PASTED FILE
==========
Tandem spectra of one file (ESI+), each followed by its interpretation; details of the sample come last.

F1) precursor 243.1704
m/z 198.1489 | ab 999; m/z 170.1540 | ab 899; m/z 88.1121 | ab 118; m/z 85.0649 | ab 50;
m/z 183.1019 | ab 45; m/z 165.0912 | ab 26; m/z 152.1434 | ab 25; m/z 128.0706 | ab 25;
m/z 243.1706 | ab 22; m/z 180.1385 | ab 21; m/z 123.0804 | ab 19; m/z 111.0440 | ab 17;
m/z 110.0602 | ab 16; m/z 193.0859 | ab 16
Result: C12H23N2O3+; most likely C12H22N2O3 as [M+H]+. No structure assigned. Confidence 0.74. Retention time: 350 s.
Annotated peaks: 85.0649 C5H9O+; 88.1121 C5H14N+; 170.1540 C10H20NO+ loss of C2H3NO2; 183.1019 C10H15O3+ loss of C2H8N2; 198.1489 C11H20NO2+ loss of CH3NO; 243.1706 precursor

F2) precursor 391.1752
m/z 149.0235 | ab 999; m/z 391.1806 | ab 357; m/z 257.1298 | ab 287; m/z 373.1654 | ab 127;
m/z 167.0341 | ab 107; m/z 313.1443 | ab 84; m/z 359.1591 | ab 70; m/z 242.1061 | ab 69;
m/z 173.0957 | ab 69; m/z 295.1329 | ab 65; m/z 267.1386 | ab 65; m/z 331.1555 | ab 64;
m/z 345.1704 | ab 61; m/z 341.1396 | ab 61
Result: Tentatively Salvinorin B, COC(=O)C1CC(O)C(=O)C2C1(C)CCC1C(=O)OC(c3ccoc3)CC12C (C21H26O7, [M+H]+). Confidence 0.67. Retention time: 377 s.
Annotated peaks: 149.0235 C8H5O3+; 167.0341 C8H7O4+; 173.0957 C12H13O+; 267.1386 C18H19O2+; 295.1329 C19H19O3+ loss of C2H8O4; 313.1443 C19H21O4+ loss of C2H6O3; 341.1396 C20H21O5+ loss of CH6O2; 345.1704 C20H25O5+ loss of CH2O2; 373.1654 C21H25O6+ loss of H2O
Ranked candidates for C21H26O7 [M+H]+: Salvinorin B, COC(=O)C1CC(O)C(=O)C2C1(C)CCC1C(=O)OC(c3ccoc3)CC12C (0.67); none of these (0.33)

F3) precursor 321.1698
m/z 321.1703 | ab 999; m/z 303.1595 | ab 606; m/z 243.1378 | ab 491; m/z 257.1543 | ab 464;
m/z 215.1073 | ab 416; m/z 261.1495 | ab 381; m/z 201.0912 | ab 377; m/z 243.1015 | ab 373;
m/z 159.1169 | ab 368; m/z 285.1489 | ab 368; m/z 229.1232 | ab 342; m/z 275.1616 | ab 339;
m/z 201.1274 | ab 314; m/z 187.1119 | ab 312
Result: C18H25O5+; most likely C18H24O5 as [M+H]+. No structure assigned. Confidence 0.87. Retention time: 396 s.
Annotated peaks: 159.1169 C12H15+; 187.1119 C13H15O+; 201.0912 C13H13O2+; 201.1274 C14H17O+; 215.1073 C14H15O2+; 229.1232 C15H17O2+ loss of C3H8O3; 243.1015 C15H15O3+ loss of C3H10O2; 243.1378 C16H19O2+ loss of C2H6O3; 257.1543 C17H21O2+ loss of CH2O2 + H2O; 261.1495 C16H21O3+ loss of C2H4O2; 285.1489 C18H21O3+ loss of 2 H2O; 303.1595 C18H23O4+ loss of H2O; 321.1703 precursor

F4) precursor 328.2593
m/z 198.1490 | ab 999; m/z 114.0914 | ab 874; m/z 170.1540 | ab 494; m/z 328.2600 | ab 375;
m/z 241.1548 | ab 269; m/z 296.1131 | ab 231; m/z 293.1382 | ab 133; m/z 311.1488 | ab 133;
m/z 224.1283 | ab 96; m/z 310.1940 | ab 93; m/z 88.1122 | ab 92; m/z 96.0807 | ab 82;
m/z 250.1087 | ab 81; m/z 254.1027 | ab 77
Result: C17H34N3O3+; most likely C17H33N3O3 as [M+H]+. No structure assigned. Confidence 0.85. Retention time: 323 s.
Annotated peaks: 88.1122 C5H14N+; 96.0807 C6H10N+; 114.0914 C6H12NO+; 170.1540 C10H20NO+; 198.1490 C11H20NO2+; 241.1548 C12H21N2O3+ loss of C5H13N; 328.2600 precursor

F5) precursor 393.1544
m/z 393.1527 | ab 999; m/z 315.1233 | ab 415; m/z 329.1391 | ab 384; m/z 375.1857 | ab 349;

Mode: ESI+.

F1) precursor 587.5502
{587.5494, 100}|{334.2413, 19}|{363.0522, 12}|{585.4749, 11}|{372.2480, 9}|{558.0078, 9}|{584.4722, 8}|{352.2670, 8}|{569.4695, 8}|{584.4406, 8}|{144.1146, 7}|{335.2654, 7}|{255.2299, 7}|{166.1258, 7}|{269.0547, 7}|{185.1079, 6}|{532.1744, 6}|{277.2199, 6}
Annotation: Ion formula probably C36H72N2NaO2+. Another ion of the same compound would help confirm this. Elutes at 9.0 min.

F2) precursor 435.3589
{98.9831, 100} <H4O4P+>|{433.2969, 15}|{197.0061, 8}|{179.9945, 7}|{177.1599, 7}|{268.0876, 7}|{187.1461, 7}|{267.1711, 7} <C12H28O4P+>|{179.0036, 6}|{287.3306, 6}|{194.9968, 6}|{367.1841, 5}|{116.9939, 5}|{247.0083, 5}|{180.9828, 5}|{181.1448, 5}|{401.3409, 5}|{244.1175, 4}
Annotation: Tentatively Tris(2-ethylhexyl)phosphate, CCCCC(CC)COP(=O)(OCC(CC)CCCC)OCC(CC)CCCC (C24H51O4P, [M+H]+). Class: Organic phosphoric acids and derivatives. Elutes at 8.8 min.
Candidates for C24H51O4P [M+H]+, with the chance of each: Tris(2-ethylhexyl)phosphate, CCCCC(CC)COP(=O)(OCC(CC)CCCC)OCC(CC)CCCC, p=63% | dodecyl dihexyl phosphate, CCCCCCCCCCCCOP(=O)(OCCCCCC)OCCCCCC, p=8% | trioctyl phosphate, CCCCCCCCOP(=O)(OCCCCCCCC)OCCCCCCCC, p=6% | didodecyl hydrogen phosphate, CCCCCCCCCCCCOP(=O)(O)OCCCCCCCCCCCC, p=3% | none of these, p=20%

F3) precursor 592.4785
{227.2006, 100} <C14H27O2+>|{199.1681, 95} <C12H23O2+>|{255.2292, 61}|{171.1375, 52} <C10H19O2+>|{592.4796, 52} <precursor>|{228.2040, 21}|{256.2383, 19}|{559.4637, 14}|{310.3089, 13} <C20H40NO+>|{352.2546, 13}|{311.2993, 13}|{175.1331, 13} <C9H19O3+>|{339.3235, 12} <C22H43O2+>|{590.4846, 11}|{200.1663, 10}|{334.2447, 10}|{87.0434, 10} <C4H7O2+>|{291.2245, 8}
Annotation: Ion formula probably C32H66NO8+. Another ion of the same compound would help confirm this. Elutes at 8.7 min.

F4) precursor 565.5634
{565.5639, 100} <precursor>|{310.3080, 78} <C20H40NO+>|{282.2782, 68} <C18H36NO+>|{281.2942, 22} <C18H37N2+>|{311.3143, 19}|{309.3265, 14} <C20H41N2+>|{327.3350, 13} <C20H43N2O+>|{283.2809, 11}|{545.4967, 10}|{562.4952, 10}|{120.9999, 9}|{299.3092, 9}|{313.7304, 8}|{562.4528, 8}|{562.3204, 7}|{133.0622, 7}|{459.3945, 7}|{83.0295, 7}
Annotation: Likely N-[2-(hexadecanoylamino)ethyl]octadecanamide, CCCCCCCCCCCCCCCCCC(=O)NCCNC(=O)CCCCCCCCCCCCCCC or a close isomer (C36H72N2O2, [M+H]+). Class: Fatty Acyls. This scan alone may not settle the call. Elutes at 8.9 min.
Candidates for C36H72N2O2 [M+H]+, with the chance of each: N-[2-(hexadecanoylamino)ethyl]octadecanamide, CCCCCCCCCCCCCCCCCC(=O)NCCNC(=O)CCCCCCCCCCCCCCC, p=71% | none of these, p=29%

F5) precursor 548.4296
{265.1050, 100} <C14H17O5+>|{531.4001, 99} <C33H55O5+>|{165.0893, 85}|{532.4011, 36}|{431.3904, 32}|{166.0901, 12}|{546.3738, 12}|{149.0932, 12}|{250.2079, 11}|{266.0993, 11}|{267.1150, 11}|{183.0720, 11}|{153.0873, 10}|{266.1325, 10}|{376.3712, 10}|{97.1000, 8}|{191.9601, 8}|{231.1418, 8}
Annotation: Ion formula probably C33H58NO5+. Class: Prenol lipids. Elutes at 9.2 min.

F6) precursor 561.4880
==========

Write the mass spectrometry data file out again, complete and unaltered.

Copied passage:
Tandem spectra of one file (ESI+), each followed by its interpretation; details of the sample come last.

F1) precursor 243.1704
m/z 198.1489 | ab 999; m/z 170.1540 | ab 899; m/z 88.1121 | ab 118; m/z 85.0649 | ab 50;
m/z 183.1019 | ab 45; m/z 165.0912 | ab 26; m/z 152.1434 | ab 25; m/z 128.0706 | ab 25;
m/z 243.1706 | ab 22; m/z 180.1385 | ab 21; m/z 123.0804 | ab 19; m/z 111.0440 | ab 17;
m/z 110.0602 | ab 16; m/z 193.0859 | ab 16
Result: C12H23N2O3+; most likely C12H22N2O3 as [M+H]+. No structure assigned. Confidence 0.74. Retention time: 350 s.
Annotated peaks: 85.0649 C5H9O+; 88.1121 C5H14N+; 170.1540 C10H20NO+ loss of C2H3NO2; 183.1019 C10H15O3+ loss of C2H8N2; 198.1489 C11H20NO2+ loss of CH3NO; 243.1706 precursor

F2) precursor 391.1752
m/z 149.0235 | ab 999; m/z 391.1806 | ab 357; m/z 257.1298 | ab 287; m/z 373.1654 | ab 127;
m/z 167.0341 | ab 107; m/z 313.1443 | ab 84; m/z 359.1591 | ab 70; m/z 242.1061 | ab 69;
m/z 173.0957 | ab 69; m/z 295.1329 | ab 65; m/z 267.1386 | ab 65; m/z 331.1555 | ab 64;
m/z 345.1704 | ab 61; m/z 341.1396 | ab 61
Result: Tentatively Salvinorin B, COC(=O)C1CC(O)C(=O)C2C1(C)CCC1C(=O)OC(c3ccoc3)CC12C (C21H26O7, [M+H]+). Confidence 0.67. Retention time: 377 s.
Annotated peaks: 149.0235 C8H5O3+; 167.0341 C8H7O4+; 173.0957 C12H13O+; 267.1386 C18H19O2+; 295.1329 C19H19O3+ loss of C2H8O4; 313.1443 C19H21O4+ loss of C2H6O3; 341.1396 C20H21O5+ loss of CH6O2; 345.1704 C20H25O5+ loss of CH2O2; 373.1654 C21H25O6+ loss of H2O
Ranked candidates for C21H26O7 [M+H]+: Salvinorin B, COC(=O)C1CC(O)C(=O)C2C1(C)CCC1C(=O)OC(c3ccoc3)CC12C (0.67); none of these (0.33)

F3) precursor 321.1698
m/z 321.1703 | ab 999; m/z 303.1595 | ab 606; m/z 243.1378 | ab 491; m/z 257.1543 | ab 464;
m/z 215.1073 | ab 416; m/z 261.1495 | ab 381; m/z 201.0912 | ab 377; m/z 243.1015 | ab 373;
m/z 159.1169 | ab 368; m/z 285.1489 | ab 368; m/z 229.1232 | ab 342; m/z 275.1616 | ab 339;
m/z 201.1274 | ab 314; m/z 187.1119 | ab 312
Result: C18H25O5+; most likely C18H24O5 as [M+H]+. No structure assigned. Confidence 0.87. Retention time: 396 s.
Annotated peaks: 159.1169 C12H15+; 187.1119 C13H15O+; 201.0912 C13H13O2+; 201.1274 C14H17O+; 215.1073 C14H15O2+; 229.1232 C15H17O2+ loss of C3H8O3; 243.1015 C15H15O3+ loss of C3H10O2; 243.1378 C16H19O2+ loss of C2H6O3; 257.1543 C17H21O2+ loss of CH2O2 + H2O; 261.1495 C16H21O3+ loss of C2H4O2; 285.1489 C18H21O3+ loss of 2 H2O; 303.1595 C18H23O4+ loss of H2O; 321.1703 precursor

F4) precursor 328.2593
m/z 198.1490 | ab 999; m/z 114.0914 | ab 874; m/z 170.1540 | ab 494; m/z 328.2600 | ab 375;
m/z 241.1548 | ab 269; m/z 296.1131 | ab 231; m/z 293.1382 | ab 133; m/z 311.1488 | ab 133;
m/z 224.1283 | ab 96; m/z 310.1940 | ab 93; m/z 88.1122 | ab 92; m/z 96.0807 | ab 82;
m/z 250.1087 | ab 81; m/z 254.1027 | ab 77
Result: C17H34N3O3+; most likely C17H33N3O3 as [M+H]+. No structure assigned. Confidence 0.85. Retention time: 323 s.
Annotated peaks: 88.1122 C5H14N+; 96.0807 C6H10N+; 114.0914 C6H12NO+; 170.1540 C10H20NO+; 198.1490 C11H20NO2+; 241.1548 C12H21N2O3+ loss of C5H13N; 328.2600 precursor

F5) precursor 393.1544
m/z 393.1527 | ab 999; m/z 315.1233 | ab 415; m/z 329.1391 | ab 384; m/z 375.1857 | ab 349;

Mode: ESI+.

F1) precursor 587.5502
{587.5494, 100}|{334.2413, 19}|{363.0522, 12}|{585.4749, 11}|{372.2480, 9}|{558.0078, 9}|{584.4722, 8}|{352.2670, 8}|{569.4695, 8}|{584.4406, 8}|{144.1146, 7}|{335.2654, 7}|{255.2299, 7}|{166.1258, 7}|{269.0547, 7}|{185.1079, 6}|{532.1744, 6}|{277.2199, 6}
Annotation: Ion formula probably C36H72N2NaO2+. Another ion of the same compound would help confirm this. Elutes at 9.0 min.

F2) precursor 435.3589
{98.9831, 100} <H4O4P+>|{433.2969, 15}|{197.0061, 8}|{179.9945, 7}|{177.1599, 7}|{268.0876, 7}|{187.1461, 7}|{267.1711, 7} <C12H28O4P+>|{179.0036, 6}|{287.3306, 6}|{194.9968, 6}|{367.1841, 5}|{116.9939, 5}|{247.0083, 5}|{180.9828, 5}|{181.1448, 5}|{401.3409, 5}|{244.1175, 4}
Annotation: Tentatively Tris(2-ethylhexyl)phosphate, CCCCC(CC)COP(=O)(OCC(CC)CCCC)OCC(CC)CCCC (C24H51O4P, [M+H]+). Class: Organic phosphoric acids and derivatives. Elutes at 8.8 min.
Candidates for C24H51O4P [M+H]+, with the chance of each: Tris(2-ethylhexyl)phosphate, CCCCC(CC)COP(=O)(OCC(CC)CCCC)OCC(CC)CCCC, p=63% | dodecyl dihexyl phosphate, CCCCCCCCCCCCOP(=O)(OCCCCCC)OCCCCCC, p=8% | trioctyl phosphate, CCCCCCCCOP(=O)(OCCCCCCCC)OCCCCCCCC, p=6% | didodecyl hydrogen phosphate, CCCCCCCCCCCCOP(=O)(O)OCCCCCCCCCCCC, p=3% | none of these, p=20%

F3) precursor 592.4785
{227.2006, 100} <C14H27O2+>|{199.1681, 95} <C12H23O2+>|{255.2292, 61}|{171.1375, 52} <C10H19O2+>|{592.4796, 52} <precursor>|{228.2040, 21}|{256.2383, 19}|{559.4637, 14}|{310.3089, 13} <C20H40NO+>|{352.2546, 13}|{311.2993, 13}|{175.1331, 13} <C9H19O3+>|{339.3235, 12} <C22H43O2+>|{590.4846, 11}|{200.1663, 10}|{334.2447, 10}|{87.0434, 10} <C4H7O2+>|{291.2245, 8}
Annotation: Ion formula probably C32H66NO8+. Another ion of the same compound would help confirm this. Elutes at 8.7 min.

F4) precursor 565.5634
{565.5639, 100} <precursor>|{310.3080, 78} <C20H40NO+>|{282.2782, 68} <C18H36NO+>|{281.2942, 22} <C18H37N2+>|{311.3143, 19}|{309.3265, 14} <C20H41N2+>|{327.3350, 13} <C20H43N2O+>|{283.2809, 11}|{545.4967, 10}|{562.4952, 10}|{120.9999, 9}|{299.3092, 9}|{313.7304, 8}|{562.4528, 8}|{562.3204, 7}|{133.0622, 7}|{459.3945, 7}|{83.0295, 7}
Annotation: Likely N-[2-(hexadecanoylamino)ethyl]octadecanamide, CCCCCCCCCCCCCCCCCC(=O)NCCNC(=O)CCCCCCCCCCCCCCC or a close isomer (C36H72N2O2, [M+H]+). Class: Fatty Acyls. This scan alone may not settle the call. Elutes at 8.9 min.
Candidates for C36H72N2O2 [M+H]+, with the chance of each: N-[2-(hexadecanoylamino)ethyl]octadecanamide, CCCCCCCCCCCCCCCCCC(=O)NCCNC(=O)CCCCCCCCCCCCCCC, p=71% | none of these, p=29%

F5) precursor 548.4296
{265.1050, 100} <C14H17O5+>|{531.4001, 99} <C33H55O5+>|{165.0893, 85}|{532.4011, 36}|{431.3904, 32}|{166.0901, 12}|{546.3738, 12}|{149.0932, 12}|{250.2079, 11}|{266.0993, 11}|{267.1150, 11}|{183.0720, 11}|{153.0873, 10}|{266.1325, 10}|{376.3712, 10}|{97.1000, 8}|{191.9601, 8}|{231.1418, 8}
Annotation: Ion formula probably C33H58NO5+. Class: Prenol lipids. Elutes at 9.2 min.

F6) precursor 561.4880